It seems I’ve written a lot recently about EL-QLED progress, even though commercialization would appear to be still many years off. But it is just so interesting I can’t help myself! You may recall I lamented about the status of blue EL-QLED (electroluminescent QLED) earlier this year in Singing the EL-QLED Blues. A recent article in Nature by the team at SAIT has demonstrated some phenomenal progress in blue EL-QLED which has me a little less melancholy. Add to this Nanosys’ reported progress in green EL-QLED at SID Display Week 2020, and the outlook could be described as… promising.
First let me set the stage. Progress in EL-QLED has been consistently slow for Cd-free EL-QLED, particularly in terms of stability under operating conditions. Samsung’s own Changhee Lee presented a brief historical summary last month at SPIE Optics and Photonics. What is missing from this graph however are two data points that were just recently released (if you are impatient you can scroll down to my revised graphic).
As you can see, there is (was) still a lot of room for improvement for blue and green. If Cd-containing Quantum Dot (QD) history is any indication of how Cd-free will progress, I would have placed money on green to be the next data point to climb into the realm of commercial viability, and blue to remain far behind. I would have lost that bet.
Summary of the (impressive) properties of Samsung’s blue EL-QLED devices:
- Emission wavelength = 457 nm (FWHM peak width = 36)
- PLQY = 100% (= perfect)
- EQE = (up to) 20.2% (= theoretical max)
- T50 = 15,850 (orders of magnitude better than prior publications)
- Max brightness = >88,000 nits (new record)
In the Nature paper, Samsung describes the multitude of chemical and processing changes they make in order to achieve these metrics. Highlights include:
- Synthesis of cubic ZnTeSe/ZnSe/ZnS QDs optimized Te content for 457 nm emission
- Reduced imperfections (stacking faults) in QD by treatment with HF and ZnCl2 during shell growth
- Elimination of trap states by treating QDs with ZnCl2 after synthesis (in solution and film form factors)
- Improved charge balance by tuning electronics of the QD bands via treatment with chloride salt
- Double emissive QD layer with different surface treatments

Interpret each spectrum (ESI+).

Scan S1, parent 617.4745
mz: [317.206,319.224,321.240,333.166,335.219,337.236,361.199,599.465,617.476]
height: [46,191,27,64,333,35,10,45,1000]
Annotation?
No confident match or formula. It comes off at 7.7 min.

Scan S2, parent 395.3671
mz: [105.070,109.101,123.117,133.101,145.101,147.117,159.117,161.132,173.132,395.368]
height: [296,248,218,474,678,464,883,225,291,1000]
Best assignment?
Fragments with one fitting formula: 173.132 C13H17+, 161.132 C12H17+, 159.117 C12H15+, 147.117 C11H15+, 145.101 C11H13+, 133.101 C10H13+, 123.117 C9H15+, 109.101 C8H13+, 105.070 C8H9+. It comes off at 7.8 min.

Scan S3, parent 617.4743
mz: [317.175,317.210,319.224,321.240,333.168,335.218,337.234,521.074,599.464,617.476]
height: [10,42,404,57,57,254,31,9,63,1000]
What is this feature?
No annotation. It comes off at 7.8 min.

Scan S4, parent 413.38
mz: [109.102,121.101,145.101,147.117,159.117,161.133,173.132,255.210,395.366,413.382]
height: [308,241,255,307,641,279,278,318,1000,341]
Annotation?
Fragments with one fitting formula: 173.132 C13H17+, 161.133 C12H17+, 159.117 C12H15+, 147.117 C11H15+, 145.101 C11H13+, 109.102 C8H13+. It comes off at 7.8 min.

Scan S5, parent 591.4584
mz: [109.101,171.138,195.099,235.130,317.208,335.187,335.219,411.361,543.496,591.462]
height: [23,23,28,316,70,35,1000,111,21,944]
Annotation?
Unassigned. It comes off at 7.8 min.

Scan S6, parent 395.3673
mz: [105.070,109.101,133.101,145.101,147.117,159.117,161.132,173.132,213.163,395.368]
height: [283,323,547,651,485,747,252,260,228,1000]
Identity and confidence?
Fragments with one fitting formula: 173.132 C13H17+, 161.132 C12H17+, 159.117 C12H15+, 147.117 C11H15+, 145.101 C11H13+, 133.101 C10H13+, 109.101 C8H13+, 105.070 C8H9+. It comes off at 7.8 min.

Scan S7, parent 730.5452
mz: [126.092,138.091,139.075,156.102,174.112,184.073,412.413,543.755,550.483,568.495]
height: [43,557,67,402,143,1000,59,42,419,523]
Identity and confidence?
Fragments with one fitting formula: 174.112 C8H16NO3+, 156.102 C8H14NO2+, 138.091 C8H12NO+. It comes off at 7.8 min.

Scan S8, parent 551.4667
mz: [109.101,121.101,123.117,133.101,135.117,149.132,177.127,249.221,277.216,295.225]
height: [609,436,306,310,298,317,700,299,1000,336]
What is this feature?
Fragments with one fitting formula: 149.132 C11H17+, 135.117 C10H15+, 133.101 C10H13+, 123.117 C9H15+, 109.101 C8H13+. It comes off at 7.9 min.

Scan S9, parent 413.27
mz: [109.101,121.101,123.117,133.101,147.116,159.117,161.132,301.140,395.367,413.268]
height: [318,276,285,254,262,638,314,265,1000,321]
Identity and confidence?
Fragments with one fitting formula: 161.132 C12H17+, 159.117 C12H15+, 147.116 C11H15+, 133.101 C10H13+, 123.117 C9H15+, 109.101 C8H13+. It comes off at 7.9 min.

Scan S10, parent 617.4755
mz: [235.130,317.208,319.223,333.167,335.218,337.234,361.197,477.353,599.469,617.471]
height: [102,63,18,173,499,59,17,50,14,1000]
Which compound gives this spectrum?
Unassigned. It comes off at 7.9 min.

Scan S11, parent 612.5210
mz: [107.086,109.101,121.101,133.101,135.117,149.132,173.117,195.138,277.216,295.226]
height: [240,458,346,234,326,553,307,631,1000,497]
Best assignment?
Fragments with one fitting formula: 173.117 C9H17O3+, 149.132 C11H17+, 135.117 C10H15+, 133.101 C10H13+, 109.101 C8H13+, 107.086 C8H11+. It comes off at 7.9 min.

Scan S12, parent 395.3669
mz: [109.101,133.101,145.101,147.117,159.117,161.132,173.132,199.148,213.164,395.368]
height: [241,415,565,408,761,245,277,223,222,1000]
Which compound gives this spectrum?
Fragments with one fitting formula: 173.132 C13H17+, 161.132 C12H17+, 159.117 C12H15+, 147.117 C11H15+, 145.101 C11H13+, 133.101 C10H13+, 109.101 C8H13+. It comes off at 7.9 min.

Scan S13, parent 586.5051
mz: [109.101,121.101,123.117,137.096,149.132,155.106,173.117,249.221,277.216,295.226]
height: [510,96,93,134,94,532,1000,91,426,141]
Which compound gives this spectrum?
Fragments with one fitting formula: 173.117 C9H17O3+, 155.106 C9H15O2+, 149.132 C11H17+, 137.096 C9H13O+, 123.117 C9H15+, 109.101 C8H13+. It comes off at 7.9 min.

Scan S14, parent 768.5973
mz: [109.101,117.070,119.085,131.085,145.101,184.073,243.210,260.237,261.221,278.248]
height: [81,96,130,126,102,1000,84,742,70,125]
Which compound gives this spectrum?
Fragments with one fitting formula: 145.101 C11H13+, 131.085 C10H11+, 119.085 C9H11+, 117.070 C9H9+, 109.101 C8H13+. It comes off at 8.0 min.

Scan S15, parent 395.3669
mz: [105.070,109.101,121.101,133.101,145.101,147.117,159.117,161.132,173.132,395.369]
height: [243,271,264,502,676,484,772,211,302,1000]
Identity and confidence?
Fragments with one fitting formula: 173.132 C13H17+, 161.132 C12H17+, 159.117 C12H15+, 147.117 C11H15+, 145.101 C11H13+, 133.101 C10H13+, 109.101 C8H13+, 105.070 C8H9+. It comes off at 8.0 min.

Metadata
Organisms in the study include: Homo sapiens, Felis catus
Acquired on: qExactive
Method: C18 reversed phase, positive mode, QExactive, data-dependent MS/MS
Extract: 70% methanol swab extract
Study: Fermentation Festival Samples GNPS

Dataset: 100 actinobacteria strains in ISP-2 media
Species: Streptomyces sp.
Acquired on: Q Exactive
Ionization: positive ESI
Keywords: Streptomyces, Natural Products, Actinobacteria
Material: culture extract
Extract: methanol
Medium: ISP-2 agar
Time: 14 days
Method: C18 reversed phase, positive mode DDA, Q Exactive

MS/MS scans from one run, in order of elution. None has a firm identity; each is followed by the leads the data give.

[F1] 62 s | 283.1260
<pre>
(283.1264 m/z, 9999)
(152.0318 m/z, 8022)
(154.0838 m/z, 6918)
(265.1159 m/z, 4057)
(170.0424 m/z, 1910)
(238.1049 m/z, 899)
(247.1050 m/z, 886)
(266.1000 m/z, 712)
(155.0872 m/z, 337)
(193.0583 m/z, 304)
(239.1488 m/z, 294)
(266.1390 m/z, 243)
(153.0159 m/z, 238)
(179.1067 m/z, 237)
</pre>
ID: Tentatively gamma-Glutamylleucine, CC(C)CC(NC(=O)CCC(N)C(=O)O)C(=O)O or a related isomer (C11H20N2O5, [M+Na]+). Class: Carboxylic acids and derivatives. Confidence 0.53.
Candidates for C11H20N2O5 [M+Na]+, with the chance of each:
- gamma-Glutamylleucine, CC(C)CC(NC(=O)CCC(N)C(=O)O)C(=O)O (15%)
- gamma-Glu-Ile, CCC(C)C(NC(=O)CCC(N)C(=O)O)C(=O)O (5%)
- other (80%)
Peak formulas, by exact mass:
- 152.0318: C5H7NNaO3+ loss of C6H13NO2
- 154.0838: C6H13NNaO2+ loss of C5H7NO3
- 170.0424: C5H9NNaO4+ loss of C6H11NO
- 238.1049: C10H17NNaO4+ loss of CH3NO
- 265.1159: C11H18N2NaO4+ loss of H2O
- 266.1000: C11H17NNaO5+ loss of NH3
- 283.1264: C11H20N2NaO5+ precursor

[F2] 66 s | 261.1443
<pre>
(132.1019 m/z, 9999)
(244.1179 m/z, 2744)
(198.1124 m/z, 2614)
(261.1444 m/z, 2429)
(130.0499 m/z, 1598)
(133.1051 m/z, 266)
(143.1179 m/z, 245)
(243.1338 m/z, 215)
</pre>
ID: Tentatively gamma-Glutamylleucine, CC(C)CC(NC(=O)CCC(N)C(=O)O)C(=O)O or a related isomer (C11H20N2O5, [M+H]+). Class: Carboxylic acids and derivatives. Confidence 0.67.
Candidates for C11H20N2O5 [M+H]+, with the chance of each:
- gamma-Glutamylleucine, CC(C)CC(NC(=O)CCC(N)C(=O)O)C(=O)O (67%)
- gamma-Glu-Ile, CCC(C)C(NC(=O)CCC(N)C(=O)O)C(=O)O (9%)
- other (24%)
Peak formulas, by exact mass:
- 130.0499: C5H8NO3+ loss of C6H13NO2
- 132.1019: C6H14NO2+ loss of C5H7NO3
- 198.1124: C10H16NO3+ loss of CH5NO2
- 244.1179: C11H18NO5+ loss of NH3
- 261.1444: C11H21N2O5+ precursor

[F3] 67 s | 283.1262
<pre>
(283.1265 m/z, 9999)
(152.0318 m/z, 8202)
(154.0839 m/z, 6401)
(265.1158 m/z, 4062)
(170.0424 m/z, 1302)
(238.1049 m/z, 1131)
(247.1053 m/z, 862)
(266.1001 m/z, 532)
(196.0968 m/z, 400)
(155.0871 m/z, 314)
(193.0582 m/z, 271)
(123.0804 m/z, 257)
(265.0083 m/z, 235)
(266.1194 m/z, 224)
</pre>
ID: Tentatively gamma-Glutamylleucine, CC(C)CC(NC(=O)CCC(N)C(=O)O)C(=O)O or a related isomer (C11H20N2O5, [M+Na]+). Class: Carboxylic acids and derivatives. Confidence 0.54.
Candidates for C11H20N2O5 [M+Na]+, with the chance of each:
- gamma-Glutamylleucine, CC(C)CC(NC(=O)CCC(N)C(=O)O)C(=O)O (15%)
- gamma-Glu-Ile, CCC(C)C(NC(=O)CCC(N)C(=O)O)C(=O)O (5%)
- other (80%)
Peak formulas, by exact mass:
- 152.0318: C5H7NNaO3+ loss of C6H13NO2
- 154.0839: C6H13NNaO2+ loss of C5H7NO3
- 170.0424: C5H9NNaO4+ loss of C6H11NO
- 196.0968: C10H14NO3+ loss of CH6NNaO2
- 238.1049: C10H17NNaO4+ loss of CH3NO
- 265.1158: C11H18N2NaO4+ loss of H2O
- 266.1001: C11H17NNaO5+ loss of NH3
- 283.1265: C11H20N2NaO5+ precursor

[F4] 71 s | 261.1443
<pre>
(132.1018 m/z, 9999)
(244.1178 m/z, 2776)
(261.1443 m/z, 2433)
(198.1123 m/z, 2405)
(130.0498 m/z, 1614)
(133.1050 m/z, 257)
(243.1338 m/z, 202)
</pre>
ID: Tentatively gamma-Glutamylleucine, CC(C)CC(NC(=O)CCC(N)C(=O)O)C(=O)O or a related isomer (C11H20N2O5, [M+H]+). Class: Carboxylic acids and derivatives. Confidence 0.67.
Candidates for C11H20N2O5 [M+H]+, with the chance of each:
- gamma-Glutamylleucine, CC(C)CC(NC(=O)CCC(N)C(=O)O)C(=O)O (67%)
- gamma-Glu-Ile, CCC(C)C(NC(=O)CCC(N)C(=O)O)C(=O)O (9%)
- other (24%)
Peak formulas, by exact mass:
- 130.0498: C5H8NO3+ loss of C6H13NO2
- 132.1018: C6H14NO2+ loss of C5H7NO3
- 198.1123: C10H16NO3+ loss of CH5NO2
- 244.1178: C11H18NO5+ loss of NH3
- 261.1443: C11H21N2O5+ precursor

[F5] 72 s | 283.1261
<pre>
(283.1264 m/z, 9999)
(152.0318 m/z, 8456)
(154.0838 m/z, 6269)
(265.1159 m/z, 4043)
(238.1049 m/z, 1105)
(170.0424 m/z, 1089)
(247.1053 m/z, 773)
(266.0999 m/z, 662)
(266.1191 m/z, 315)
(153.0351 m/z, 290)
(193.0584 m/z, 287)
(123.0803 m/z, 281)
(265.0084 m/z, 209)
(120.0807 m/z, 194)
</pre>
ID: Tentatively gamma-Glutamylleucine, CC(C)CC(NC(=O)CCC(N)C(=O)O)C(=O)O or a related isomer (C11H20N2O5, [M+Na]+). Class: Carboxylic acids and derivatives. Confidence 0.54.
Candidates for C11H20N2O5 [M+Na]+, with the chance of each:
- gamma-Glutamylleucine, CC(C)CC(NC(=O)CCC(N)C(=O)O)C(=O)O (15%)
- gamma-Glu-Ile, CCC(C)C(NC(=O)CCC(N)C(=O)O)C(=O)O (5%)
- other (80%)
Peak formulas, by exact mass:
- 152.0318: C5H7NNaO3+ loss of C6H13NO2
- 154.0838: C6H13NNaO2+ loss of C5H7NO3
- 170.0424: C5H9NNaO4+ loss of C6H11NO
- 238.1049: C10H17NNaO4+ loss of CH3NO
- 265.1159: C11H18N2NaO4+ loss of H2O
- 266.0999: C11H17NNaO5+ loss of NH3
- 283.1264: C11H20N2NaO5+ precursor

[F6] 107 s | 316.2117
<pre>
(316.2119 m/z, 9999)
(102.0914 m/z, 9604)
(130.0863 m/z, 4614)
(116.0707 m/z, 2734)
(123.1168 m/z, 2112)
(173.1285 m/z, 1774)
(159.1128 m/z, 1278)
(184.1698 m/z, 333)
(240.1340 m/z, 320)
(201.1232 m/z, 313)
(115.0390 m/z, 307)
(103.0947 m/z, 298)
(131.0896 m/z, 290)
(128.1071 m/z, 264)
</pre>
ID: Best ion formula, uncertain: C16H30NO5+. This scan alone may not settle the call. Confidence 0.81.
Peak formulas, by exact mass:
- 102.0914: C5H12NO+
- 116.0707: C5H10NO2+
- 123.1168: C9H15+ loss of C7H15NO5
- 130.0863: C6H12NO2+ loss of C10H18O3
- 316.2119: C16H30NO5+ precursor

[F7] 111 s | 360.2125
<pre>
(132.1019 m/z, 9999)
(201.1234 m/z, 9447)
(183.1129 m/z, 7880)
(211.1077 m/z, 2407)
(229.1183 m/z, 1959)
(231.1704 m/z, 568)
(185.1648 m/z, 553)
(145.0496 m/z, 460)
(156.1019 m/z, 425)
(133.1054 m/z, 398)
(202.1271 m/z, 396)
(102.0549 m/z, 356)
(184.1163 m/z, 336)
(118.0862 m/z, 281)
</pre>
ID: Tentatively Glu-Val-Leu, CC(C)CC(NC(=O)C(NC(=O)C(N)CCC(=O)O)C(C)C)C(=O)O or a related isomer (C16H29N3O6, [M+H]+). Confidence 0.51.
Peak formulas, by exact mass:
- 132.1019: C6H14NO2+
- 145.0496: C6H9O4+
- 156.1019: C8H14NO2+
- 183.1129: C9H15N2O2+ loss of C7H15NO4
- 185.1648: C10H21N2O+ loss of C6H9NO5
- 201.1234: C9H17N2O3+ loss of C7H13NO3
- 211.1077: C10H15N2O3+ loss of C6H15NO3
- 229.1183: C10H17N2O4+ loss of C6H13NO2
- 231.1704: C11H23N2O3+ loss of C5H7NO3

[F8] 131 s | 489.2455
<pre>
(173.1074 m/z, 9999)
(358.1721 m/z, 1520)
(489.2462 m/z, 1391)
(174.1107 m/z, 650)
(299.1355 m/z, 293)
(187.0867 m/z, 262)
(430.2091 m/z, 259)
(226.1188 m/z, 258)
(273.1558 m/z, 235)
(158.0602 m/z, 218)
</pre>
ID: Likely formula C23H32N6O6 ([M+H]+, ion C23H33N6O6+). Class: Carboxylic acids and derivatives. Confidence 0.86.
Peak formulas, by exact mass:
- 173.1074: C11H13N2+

Perhaps the most impressive metric is that these new blue EL-QLEDs have superior performance compared to their Cd-containing brethren. That's something no other color QD can boast.
In order to complete the story, I must provide you with a brief update on Nanosys’ green EL-QLED performance mentioned (in passing) during SID Display Week 2020. Using the same lifetime criteria (T50, 100 nits) they stated 38,000 hr lifetime! An impressive feat indeed, considering only a few years ago these materials were degrading upon intense interrogation with your eyes! For comparison, Nanosys reported blue Cd-free devices with T50 (100 nits) at 350 hours, which to be honest looked prety good a few short weeks ago. But now the bar has been raised.
With these two improvements (blue and green Cd-free EL-QLED), the current technical status looks a lot different than it did a few months ago, which is very exciting. Below you can see an “updated” version of Samsung’s Cd-free EL-QLED progress map. Take note that the y-axis on the lifetime graph is logarithmic scale, and the two new data points as triangles are many orders of magnitude above the old data points. There may be a few data points missing for those of you who pay close attention, but the story remains the same.
(Deep breath) … Let me bring you (me) back down to reality for a moment, however. Just as Samsung’s earlier paper on red Cd-free EL-QLED devices where they touted 1M hr lifetime, these numbers are only as meaningful as the metrics behind them. 100 nits is simply not sufficient for a commercial display. And lifetimes reported as T50 are only just a starting point that we must live with until devices become too stable to use this metric. As an example, the blue EL-QLEDs reported here showed T50 of only 442 hr at 650 nits. With modern LCD demonstrating 10’s of thousands of hours at >1000 nits, these QLED devices still have a hill to climb. But perhaps it is nearing time to switch to a more meaningful metric like T90. This alone I consider to be a great achievement, and an indication of great things to come. (PP)
Peter Palomaki is the owner and chief scientist at Palomaki Consulting, a firm specializing in helping companies solve big problems at the nanoscale. His utilizes his expertise in quantum dots and materials chemistry to solve challenging problems with clients large and small.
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